Top 5 new features of Android Oreo

Oreo isn’t just meant for developers looking to improve their apps anymore. After months in beta, you’ll soon be able to download the full version to an array of Google’s own devices, including the Pixel, Pixel XL, Pixel C, Nexus 5X, Nexus 6P, and Nexus Player. 
1. More Notification Controls
Thanks to a new feature called notification channels, you’ll be able to customize certain kinds of categories of notifications from apps – that way, you can block some less-useful notifications and ensure that only the essential ones pull you out of your daily routine. This could be handy with filtering notifications from certain conversations in messaging apps, for example.

2. Picture In Picture Mode
Oreo will provide a native picture-in-picture framework for video apps, allowing users to continue watching footage in a small window while navigating elsewhere.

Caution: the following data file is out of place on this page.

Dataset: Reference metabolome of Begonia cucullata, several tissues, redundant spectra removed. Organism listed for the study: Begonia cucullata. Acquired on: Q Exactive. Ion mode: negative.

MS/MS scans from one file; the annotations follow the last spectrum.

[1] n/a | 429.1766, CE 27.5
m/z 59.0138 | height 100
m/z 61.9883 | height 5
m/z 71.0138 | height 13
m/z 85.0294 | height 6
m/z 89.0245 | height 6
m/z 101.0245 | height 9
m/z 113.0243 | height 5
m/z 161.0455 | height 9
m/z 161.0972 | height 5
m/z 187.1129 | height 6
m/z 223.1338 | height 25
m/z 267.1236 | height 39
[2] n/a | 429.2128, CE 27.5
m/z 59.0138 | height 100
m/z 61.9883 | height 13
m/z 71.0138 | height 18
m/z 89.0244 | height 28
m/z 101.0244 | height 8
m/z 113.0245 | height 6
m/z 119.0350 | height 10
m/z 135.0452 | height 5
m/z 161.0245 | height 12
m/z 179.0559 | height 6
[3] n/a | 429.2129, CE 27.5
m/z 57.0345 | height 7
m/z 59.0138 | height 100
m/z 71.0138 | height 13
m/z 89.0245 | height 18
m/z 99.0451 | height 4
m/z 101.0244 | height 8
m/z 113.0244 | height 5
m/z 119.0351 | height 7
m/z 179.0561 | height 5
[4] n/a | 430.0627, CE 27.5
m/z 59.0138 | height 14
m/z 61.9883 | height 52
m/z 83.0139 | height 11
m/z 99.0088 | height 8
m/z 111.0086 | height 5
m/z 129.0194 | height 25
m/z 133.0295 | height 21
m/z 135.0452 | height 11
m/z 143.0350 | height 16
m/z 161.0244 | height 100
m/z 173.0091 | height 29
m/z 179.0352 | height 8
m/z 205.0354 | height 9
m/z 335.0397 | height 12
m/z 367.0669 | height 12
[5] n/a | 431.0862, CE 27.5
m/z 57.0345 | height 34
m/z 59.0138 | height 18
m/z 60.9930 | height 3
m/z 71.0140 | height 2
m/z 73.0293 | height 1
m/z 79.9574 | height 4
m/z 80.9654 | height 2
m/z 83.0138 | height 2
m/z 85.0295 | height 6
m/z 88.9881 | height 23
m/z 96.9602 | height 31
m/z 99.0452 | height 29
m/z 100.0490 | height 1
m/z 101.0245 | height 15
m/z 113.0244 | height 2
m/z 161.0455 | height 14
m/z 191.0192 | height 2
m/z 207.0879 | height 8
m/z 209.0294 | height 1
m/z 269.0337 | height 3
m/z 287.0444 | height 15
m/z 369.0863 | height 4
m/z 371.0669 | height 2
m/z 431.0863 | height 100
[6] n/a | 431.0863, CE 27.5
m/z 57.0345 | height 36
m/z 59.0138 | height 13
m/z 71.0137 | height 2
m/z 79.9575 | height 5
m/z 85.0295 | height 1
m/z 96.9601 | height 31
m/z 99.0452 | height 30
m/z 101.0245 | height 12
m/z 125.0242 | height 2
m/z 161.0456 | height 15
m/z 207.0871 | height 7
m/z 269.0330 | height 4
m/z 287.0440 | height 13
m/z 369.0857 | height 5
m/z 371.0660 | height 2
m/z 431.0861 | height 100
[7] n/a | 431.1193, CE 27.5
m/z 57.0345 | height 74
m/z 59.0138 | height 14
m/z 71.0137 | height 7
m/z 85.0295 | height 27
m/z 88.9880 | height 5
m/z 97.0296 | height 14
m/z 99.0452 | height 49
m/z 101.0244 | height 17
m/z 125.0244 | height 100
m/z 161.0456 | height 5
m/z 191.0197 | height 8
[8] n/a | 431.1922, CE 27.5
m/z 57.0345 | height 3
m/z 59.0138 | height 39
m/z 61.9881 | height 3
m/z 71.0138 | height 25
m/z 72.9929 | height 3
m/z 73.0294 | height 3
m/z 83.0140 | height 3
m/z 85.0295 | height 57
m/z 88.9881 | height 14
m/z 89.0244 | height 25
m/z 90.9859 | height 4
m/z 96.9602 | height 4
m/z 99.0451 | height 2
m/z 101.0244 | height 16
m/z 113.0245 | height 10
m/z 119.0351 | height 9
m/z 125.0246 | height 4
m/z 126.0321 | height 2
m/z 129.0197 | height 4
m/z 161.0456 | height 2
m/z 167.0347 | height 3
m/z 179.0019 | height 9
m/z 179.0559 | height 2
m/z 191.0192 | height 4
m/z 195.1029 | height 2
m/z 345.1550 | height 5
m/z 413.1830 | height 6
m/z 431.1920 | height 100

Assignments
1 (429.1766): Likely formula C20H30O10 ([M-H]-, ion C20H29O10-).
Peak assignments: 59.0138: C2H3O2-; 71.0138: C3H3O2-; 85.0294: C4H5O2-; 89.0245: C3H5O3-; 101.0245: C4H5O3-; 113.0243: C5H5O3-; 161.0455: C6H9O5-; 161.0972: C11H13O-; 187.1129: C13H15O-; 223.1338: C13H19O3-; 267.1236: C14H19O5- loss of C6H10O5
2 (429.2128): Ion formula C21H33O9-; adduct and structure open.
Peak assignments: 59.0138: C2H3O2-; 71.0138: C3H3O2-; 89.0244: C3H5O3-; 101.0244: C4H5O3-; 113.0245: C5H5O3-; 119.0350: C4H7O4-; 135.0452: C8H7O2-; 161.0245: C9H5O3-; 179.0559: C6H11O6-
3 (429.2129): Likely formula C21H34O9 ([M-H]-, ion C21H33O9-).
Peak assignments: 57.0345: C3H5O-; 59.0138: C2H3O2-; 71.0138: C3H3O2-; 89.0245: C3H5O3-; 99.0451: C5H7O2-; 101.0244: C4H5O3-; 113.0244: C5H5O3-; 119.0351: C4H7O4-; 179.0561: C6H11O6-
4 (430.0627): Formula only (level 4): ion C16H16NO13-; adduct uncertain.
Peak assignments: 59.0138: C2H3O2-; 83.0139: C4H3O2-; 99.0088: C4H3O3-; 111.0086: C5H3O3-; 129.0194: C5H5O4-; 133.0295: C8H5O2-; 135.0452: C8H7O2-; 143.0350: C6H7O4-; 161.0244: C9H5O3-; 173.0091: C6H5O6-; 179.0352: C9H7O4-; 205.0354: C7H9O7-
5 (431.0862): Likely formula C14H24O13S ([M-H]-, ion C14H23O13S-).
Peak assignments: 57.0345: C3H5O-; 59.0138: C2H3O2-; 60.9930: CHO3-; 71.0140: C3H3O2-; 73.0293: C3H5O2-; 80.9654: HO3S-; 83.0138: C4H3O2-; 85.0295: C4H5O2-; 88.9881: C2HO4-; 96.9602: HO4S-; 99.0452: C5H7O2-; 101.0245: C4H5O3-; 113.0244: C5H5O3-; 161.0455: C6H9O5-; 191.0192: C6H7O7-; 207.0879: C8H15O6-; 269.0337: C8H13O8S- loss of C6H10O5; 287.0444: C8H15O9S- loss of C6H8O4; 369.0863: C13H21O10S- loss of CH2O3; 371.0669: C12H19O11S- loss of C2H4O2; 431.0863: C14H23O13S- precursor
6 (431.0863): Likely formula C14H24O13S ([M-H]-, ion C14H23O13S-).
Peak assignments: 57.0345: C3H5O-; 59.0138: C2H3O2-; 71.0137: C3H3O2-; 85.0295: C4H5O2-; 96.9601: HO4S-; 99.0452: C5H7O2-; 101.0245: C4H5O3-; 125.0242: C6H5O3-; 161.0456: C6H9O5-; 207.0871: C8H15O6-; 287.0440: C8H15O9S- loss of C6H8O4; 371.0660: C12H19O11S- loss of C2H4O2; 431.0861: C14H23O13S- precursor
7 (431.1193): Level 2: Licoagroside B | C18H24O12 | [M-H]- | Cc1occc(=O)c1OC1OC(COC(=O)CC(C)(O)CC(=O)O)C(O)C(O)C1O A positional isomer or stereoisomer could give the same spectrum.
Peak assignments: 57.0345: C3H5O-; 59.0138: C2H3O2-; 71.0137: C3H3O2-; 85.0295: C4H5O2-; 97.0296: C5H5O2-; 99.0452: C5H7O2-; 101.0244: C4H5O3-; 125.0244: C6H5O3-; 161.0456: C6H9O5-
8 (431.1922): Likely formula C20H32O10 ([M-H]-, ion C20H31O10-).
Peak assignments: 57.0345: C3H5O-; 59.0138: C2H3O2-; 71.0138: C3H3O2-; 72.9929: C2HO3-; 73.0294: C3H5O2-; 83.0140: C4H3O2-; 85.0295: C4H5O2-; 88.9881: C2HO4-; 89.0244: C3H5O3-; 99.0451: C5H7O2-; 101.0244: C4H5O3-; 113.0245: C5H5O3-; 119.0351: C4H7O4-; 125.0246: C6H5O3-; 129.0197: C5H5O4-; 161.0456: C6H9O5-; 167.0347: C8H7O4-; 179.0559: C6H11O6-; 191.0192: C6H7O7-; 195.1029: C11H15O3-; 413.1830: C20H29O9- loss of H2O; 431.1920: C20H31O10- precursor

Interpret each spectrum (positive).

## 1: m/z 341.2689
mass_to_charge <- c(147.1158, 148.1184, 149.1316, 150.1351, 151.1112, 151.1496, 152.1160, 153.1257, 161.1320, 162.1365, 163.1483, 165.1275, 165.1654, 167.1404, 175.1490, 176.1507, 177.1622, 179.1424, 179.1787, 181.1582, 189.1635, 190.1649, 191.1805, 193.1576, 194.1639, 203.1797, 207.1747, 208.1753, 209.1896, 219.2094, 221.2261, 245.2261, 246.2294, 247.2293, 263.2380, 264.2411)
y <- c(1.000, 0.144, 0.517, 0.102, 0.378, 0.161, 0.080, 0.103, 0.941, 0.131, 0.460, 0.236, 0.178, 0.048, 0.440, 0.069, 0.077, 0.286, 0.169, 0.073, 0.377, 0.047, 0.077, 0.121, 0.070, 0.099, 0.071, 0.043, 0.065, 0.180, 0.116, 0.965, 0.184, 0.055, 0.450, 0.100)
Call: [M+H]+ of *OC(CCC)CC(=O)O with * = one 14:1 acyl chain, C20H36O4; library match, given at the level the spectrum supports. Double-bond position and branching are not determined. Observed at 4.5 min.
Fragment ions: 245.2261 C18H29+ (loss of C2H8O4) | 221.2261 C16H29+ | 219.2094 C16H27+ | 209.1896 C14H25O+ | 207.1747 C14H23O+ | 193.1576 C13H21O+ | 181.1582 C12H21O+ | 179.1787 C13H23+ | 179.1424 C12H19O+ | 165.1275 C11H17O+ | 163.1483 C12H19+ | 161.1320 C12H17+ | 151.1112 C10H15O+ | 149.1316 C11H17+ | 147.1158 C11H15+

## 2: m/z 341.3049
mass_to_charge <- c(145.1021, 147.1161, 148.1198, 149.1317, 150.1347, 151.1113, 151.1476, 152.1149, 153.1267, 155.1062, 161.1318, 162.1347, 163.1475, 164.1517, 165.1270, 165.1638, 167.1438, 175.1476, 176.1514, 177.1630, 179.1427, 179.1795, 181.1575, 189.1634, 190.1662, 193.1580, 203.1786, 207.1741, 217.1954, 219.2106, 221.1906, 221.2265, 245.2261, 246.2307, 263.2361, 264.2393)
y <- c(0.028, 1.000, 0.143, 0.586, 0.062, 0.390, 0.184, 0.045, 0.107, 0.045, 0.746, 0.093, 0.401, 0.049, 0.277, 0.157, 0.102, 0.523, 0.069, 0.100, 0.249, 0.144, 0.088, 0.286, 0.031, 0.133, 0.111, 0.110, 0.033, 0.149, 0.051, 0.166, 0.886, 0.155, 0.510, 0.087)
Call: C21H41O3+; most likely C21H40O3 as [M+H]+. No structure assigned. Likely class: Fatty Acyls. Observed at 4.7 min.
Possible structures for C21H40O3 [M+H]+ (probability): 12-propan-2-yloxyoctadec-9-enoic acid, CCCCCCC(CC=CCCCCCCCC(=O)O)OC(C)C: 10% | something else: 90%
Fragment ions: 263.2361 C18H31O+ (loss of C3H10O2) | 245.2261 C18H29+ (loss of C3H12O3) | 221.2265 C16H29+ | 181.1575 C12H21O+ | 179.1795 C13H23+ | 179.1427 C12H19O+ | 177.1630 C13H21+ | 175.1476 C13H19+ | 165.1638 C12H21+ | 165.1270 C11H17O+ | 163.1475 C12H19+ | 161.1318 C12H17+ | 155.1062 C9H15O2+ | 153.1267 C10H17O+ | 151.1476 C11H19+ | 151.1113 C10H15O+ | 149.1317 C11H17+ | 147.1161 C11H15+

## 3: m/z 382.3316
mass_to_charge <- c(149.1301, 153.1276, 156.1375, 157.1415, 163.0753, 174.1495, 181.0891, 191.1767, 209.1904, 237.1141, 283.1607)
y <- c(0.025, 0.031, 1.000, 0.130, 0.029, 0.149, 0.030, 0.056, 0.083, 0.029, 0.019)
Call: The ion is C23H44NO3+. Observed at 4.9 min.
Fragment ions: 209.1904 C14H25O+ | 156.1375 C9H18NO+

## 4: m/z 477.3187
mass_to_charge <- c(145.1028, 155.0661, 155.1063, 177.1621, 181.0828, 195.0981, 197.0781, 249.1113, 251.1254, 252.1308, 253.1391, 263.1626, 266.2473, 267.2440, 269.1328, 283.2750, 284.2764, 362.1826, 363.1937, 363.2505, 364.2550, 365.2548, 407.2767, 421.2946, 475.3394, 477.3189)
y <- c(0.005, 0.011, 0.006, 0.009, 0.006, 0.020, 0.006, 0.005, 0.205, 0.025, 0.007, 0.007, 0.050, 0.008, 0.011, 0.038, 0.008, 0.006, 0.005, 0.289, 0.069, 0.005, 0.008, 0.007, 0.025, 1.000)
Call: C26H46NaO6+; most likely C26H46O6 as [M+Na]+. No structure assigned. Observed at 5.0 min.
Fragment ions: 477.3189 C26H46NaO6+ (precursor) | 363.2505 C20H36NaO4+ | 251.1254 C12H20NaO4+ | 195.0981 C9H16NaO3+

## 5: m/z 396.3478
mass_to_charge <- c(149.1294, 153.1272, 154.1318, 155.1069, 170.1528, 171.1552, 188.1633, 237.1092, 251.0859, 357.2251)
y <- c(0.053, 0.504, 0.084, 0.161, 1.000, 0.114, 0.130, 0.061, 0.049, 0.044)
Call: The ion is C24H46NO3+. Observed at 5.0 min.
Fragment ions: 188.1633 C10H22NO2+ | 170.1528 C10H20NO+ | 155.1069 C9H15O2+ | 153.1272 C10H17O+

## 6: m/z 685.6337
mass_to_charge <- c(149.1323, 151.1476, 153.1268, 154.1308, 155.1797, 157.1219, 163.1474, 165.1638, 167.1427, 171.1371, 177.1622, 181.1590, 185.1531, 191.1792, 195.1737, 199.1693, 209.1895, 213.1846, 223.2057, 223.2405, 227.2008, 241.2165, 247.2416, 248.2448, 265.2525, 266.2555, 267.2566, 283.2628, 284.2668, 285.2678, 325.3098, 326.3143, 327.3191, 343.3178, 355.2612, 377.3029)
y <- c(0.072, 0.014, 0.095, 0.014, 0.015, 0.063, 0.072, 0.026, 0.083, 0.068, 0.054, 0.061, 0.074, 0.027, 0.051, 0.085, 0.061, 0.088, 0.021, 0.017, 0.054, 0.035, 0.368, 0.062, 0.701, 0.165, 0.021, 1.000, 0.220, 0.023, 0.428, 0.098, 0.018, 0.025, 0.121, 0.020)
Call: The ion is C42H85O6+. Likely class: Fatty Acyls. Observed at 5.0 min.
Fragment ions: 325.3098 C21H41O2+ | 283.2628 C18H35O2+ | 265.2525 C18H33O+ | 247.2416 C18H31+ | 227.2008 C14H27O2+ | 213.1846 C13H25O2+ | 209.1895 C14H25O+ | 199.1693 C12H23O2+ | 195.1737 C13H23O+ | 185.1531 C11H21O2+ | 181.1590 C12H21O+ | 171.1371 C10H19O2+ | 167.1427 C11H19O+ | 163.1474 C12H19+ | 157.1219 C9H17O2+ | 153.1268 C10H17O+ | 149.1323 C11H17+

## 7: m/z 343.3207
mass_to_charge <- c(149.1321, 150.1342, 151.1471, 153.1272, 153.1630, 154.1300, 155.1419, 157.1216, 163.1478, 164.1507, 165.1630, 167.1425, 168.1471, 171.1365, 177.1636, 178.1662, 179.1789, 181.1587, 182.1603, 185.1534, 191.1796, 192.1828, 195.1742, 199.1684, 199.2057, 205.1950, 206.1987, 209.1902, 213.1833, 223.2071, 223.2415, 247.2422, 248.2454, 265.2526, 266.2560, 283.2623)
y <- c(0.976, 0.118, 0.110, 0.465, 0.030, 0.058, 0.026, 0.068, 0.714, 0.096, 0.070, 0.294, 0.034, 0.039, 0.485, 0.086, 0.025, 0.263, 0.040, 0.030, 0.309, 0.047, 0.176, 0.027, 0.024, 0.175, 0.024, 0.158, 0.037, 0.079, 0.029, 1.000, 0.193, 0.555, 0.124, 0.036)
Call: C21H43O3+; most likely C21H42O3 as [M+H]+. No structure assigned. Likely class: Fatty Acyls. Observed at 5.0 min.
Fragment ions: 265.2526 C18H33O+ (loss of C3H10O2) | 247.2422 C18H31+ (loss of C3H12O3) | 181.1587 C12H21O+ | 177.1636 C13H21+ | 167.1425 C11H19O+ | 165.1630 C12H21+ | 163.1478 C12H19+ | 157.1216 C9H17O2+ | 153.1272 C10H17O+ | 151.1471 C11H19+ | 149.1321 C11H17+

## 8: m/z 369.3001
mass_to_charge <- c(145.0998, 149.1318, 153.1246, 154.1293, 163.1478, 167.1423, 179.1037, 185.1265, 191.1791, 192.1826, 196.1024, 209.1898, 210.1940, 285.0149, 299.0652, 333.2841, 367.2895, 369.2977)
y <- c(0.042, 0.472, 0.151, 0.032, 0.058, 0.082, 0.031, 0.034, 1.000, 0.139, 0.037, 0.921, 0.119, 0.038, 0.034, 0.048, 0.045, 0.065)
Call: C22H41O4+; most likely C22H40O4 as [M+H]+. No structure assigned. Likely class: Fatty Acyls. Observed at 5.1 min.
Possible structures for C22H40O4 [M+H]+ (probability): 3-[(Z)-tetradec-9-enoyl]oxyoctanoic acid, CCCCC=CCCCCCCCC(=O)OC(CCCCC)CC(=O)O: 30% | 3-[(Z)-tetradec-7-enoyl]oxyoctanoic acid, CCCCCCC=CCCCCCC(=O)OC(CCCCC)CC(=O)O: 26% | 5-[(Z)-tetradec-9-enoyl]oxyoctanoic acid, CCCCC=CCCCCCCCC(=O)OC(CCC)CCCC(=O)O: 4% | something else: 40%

This will be handy for continuing to watch, say, a YouTube clip or Netflix TV episode while reading email, summoning an Uber car, or navigating around the OS. Granted, the window will be absolutely tiny on your average smartphone, but it’s still better than having to stop and start every time you need to do something else on the screen.

3. New Emojis to select from
Emoji on Android will now look much similar to what they appear on Apple’s iOS. Earlier, Google used “Blob faced emojis.” With Android 8.0, Google has announced full compatibility with Emoji 5.0, which comes with a slew of new emoji such as orange heart, dinosaurs, and vomit face. This is a love it or hates it change, I much prefer the new skin pack of emoji.

4. Fingerprint gestures
A lot of OEMs allow users to do a lot more things like taking selfies and navigating the UI with the fingerprint scanner besides unlocking/locking the smartphone. Android O now allows developers to include native fingerprint-based gesture controls.

5. Background apps notification
While having a quick and easy way to see which apps are running in the background (and potentially draining your battery) sounds like a good thing, the implementation introduced in developer preview 3 is less than ideal.
An Android system notification lives in your tray near-permanently, constantly reminding you how many apps are running in the background.